Former race horse gets new home in Wisconsin
Former race horse gets new home in Wisconsin
By EMILY PYREK
Nov. 27, 2017
DE SOTO, Wis. (AP) — It was the first time Bob Again had set hoof on the ASAP ranch, and yet it was a homecoming of sorts for the statuesque Standardbred, whose path took a devastating detour just weeks ago.
Bob Again was 10 years old when he joined the American Standardbred Adoption Program in 2009, donated by owner Dirk Simpson after a four-year, 27-race career that culminated in 2003.
ASAP was founded in 1993 by Sue Wellman, a special education teacher who lives on a 50-acre farm in De Soto, in an effort to match former race horses with healthy, happy retirement homes. Racehorse owners from across the country donate their horses to the program in exchange for a tax credit, and from there the horses are placed in foster homes in Wisconsin, Minnesota, Michigan, Iowa, Ohio and Illinois. The program is sustained entirely through donations and adoption fees, and staffed by community volunteers.
Since 2014, ASAP has placed more than 1,000 equines from across the country with carefully screened owners, for an adoption fee of around $400. Adopters must provide references and sign a contract stipulating the adopted horse can never be sold, given away or transferred, other than back to ASAP.
But with Bob Again, that contract was broken.
On Oct. 6, Wellman was stunned to receive a call from Amanda Keyes, a woman in Massachusetts who is one of thousands of equine lovers who spend hours scouring through the Bastrop Louisiana Ship Pen Facebook page, determined to save the some 100,000 horses headed to slaughter each year. Bob Again was in a kill lot in Bastrop, days from being transported to Mexico for butchering, when Keyes spotted him online Oct. 5.
"(Wellman) was completely shocked after thinking she had placed him in a forever home," said Keyes, who is a volunteer with SOSS Save Our Standardbreds from Slaughter, a watchdog group that records the freeze brand numbers on horses posted by Bastrop and tracks them back to their original owners through the United States Trotting Association Database. "So far this year we have saved a little over 400 horses from the kill pen. There are times where we have grateful owners that take back these horses after thinking that they placed them in a great retirement home."
Wellman was under the assumption Bob Again was still living in Missouri with the woman who adopted him in 2010. She had last heard from the owner, whose name ASAP's attorney at Hale Skemp Law Office has advised against releasing while they pursue replevin action, in 2014, when she was considering returning the horse but quickly changed her mind.
"Where he's been since 2014, I have no idea," Wellman told the La Crosse Tribune . Wellman said ASAP had never been in this situation before and postulates the owner sold Bob Again, unaware he was destined for slaughter.
Bastrop sells horses to Canada and Mexico for kill before the meat is shipped to countries including Japan and France, and charges $950 to reclaim a horse — an amount that exceeds the proceeds from slaughter, making for a lucrative business.
"Moneymaker, isn't it?" Wellman said. "They like to get their hands on as many Standardbreds as they can."
Wellman immediately started soliciting donations to pay for Bob Again's release from Bastrop, collecting nearly $1,000 within a month, and then raised another $800 for his quarantine in Shreveport, Louisiana, where Grayson and Melody Daniels have been taking in rescues for the past 18 months. The couple house up to 10 horses at a time, and Bob Again was their fourth kill lot rescue.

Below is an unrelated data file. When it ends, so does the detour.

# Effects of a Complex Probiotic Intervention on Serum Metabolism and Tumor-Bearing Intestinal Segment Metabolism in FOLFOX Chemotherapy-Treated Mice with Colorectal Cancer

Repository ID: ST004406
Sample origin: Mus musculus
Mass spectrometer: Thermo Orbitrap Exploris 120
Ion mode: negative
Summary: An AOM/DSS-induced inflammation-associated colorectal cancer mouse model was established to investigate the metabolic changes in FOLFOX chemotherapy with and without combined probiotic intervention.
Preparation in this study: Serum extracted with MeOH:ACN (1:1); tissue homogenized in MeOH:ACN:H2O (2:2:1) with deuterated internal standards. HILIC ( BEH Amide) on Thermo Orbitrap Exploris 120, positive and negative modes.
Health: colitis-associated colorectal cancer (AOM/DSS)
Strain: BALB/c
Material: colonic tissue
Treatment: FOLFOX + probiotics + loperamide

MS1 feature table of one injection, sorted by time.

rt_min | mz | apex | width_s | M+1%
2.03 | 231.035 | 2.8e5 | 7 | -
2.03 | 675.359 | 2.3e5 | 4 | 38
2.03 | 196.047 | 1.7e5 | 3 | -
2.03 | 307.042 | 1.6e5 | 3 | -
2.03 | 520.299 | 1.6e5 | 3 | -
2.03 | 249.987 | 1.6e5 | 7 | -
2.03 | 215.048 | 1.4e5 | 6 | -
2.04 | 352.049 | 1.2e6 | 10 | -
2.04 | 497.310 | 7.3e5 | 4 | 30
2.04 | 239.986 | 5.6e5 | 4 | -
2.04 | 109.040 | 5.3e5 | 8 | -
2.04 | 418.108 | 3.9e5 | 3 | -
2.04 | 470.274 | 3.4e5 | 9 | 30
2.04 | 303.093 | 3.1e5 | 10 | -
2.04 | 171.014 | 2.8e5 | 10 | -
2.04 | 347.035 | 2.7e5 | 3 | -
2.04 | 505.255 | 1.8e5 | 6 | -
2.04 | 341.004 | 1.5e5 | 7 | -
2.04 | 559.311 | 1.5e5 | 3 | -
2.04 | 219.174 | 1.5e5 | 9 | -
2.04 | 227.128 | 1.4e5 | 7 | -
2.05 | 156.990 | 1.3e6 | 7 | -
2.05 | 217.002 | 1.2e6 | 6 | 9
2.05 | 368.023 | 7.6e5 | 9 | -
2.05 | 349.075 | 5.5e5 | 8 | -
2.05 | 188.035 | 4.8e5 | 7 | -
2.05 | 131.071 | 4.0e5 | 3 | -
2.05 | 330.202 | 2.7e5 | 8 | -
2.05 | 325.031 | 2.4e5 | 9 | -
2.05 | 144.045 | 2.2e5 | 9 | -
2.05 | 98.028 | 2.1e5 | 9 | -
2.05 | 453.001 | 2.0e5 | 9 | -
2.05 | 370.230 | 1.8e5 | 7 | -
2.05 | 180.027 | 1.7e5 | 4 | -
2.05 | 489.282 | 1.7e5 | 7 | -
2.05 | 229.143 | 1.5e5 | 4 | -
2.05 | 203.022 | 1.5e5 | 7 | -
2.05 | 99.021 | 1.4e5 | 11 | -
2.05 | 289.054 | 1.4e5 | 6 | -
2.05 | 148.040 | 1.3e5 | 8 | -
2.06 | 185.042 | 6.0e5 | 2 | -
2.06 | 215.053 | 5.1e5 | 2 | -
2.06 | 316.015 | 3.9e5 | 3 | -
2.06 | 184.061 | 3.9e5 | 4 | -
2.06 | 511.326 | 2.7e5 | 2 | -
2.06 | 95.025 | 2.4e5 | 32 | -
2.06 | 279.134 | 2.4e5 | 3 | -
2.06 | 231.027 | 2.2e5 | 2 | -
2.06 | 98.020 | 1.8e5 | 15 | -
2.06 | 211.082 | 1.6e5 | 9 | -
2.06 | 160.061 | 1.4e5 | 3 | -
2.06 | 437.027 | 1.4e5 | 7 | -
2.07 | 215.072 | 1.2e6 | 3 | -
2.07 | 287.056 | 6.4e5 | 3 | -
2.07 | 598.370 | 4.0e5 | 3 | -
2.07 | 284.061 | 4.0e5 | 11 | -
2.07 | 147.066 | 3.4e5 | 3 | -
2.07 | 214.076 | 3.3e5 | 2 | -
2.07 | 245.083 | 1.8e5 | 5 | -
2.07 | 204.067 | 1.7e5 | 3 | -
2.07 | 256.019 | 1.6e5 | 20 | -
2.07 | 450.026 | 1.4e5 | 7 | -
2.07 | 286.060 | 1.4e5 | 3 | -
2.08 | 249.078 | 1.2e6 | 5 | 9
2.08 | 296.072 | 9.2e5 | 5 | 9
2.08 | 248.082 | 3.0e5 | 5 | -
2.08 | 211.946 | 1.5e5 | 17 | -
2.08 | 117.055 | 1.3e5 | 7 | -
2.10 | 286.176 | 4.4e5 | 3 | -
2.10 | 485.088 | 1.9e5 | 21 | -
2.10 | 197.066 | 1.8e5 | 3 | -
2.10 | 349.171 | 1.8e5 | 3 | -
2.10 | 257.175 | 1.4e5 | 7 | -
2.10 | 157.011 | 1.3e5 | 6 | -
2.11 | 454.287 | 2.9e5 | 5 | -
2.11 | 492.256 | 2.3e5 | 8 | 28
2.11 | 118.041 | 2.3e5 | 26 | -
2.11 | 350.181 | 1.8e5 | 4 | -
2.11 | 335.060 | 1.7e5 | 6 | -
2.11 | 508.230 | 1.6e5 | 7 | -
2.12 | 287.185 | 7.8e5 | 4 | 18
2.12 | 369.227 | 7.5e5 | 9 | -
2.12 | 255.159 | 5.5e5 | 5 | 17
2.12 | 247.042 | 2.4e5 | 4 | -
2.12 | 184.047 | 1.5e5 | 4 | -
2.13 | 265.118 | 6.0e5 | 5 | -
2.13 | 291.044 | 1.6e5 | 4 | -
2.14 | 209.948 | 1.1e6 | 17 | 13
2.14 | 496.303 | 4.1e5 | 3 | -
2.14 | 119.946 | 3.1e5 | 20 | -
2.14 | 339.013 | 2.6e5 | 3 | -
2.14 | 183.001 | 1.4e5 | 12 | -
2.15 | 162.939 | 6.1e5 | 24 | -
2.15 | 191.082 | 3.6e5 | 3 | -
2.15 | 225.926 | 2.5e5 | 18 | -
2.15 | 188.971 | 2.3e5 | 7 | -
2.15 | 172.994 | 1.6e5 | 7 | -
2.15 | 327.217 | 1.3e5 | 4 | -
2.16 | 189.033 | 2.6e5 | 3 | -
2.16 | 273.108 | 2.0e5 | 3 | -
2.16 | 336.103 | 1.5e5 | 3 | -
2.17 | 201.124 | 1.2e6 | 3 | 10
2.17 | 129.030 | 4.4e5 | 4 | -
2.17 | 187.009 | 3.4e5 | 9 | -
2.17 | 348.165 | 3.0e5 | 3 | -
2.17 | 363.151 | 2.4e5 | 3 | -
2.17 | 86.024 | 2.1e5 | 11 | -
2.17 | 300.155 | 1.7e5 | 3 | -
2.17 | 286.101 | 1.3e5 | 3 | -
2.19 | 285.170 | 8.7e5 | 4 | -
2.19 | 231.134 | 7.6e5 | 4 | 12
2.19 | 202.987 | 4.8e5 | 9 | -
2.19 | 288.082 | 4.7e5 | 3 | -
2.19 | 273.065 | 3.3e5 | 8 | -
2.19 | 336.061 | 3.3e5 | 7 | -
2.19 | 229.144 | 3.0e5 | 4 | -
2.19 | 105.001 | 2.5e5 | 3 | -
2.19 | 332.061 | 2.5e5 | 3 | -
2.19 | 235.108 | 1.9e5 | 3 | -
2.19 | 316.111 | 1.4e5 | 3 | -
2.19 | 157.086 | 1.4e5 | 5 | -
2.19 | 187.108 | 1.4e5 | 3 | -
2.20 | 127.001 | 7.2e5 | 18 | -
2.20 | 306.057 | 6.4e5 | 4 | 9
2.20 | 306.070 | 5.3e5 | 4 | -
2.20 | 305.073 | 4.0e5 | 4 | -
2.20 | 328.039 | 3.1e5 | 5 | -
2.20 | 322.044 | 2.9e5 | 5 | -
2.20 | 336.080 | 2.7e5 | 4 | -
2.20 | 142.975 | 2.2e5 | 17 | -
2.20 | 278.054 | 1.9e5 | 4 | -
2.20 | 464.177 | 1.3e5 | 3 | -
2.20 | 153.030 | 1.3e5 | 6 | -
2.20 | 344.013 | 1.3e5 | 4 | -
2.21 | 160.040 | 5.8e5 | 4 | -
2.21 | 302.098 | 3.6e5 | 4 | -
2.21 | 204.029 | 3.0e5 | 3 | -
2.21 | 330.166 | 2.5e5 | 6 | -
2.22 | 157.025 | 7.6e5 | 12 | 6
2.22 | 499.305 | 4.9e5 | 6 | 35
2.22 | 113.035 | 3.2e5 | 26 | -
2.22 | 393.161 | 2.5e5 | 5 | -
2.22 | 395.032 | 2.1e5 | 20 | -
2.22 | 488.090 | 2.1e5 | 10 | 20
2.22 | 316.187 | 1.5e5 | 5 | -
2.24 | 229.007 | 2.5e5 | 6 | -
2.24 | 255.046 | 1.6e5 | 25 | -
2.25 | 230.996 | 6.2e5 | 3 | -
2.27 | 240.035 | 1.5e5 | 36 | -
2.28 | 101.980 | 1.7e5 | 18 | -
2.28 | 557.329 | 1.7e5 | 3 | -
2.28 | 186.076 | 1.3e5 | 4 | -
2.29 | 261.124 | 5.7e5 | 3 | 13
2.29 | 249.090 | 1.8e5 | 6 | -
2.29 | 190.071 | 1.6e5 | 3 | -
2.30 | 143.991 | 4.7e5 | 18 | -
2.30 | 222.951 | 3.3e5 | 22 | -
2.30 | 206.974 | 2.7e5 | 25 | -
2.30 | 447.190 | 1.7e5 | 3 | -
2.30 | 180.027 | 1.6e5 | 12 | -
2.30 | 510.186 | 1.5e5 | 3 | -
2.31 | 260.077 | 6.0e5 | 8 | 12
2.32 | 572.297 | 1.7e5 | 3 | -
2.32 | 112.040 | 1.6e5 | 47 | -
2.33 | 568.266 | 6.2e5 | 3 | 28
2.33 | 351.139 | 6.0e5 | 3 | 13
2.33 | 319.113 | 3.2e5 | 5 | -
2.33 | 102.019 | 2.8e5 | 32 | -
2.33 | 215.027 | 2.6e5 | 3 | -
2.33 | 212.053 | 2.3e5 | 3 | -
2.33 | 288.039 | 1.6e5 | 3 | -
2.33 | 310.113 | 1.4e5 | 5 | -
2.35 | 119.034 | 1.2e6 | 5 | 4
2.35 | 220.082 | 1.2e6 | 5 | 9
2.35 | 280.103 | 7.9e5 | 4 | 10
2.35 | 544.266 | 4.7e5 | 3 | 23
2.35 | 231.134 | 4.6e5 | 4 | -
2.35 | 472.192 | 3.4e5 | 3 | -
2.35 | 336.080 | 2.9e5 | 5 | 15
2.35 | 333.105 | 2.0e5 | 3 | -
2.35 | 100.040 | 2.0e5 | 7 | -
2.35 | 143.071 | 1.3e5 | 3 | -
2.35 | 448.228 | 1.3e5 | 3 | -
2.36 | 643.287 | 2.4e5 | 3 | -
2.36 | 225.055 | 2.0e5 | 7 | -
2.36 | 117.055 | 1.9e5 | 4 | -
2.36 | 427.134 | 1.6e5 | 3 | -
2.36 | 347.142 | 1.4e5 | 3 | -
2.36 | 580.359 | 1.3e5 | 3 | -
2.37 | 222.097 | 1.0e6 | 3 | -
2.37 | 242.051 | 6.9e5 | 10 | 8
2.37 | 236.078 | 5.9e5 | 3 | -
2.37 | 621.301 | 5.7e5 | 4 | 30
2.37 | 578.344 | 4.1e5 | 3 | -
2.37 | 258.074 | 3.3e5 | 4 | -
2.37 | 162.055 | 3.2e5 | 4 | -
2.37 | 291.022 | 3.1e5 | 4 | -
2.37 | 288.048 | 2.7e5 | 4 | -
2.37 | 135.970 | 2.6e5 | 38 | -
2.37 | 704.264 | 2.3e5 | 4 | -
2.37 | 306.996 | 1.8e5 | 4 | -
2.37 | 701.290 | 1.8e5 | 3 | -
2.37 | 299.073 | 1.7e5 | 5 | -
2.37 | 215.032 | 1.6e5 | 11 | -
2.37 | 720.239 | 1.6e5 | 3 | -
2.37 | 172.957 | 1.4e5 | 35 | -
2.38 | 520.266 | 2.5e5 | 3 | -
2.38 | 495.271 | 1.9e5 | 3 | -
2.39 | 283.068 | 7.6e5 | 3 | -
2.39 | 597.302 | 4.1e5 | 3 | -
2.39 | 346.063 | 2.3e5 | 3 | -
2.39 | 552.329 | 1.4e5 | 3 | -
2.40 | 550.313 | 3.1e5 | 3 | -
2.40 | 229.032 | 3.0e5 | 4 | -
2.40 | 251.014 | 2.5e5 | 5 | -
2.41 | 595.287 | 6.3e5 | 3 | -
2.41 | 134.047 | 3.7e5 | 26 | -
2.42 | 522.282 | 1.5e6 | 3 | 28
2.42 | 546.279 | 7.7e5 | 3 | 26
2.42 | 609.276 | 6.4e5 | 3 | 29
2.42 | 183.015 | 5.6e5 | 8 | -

"Sometimes the horses are stolen, neglected, or sometimes people don't want them anymore ... and they end up in that situation," Grayson said. "In Mexico, (the slaughter) is a pretty brutal process."
The Danielses had Bob Again, who was underweight from stress but "very gentle," screened by a vet and monitored for communicable diseases for four weeks. Once cleared, Grayson personally drove him to De Soto, pulling up to ASAP one evening to a crowd of neighbors, volunteers and an antsy Wellman.
"There's a lot of satisfaction once you get there ... someone's always anxious to see them," Grayson said. "The (horse) is coming from a bad environment, and you don't know what to expect. (Bob Again) came out excited, a little anxious, but excited to be there. He got in his stall and he just looked like he belonged."
Wellman he was relieved to have saved Bob Again, especially because the horse was only a few days away from death.
"I thought I was going to be extremely emotional when he got out of the trailer, but having all the people who care about him here ... it was more joyful," said Wellman, who never met Bob Again before he was placed in his initial foster home in Madison.
Wellman said she is hesitant to place Bob Again up for adoption and would only consider a local family. For now, the "friendly, curious and energetic" horse is content to frolic among the other 22 horses on her property, dining on premium senior food until he reaches a healthy weight.
While Keyes will likely never meet Bob Again, she is contented to have played a role in his rescue.
"I am part of an amazing team that puts in endless hours to save these horses," Keyes said. "It's truly an amazing feeling ... we wouldn't be able to do it without our wonderful supporters that help week after week to help save these sweet, tired horses."
Information from: La Crosse Tribune, http://www.lacrossetribune.com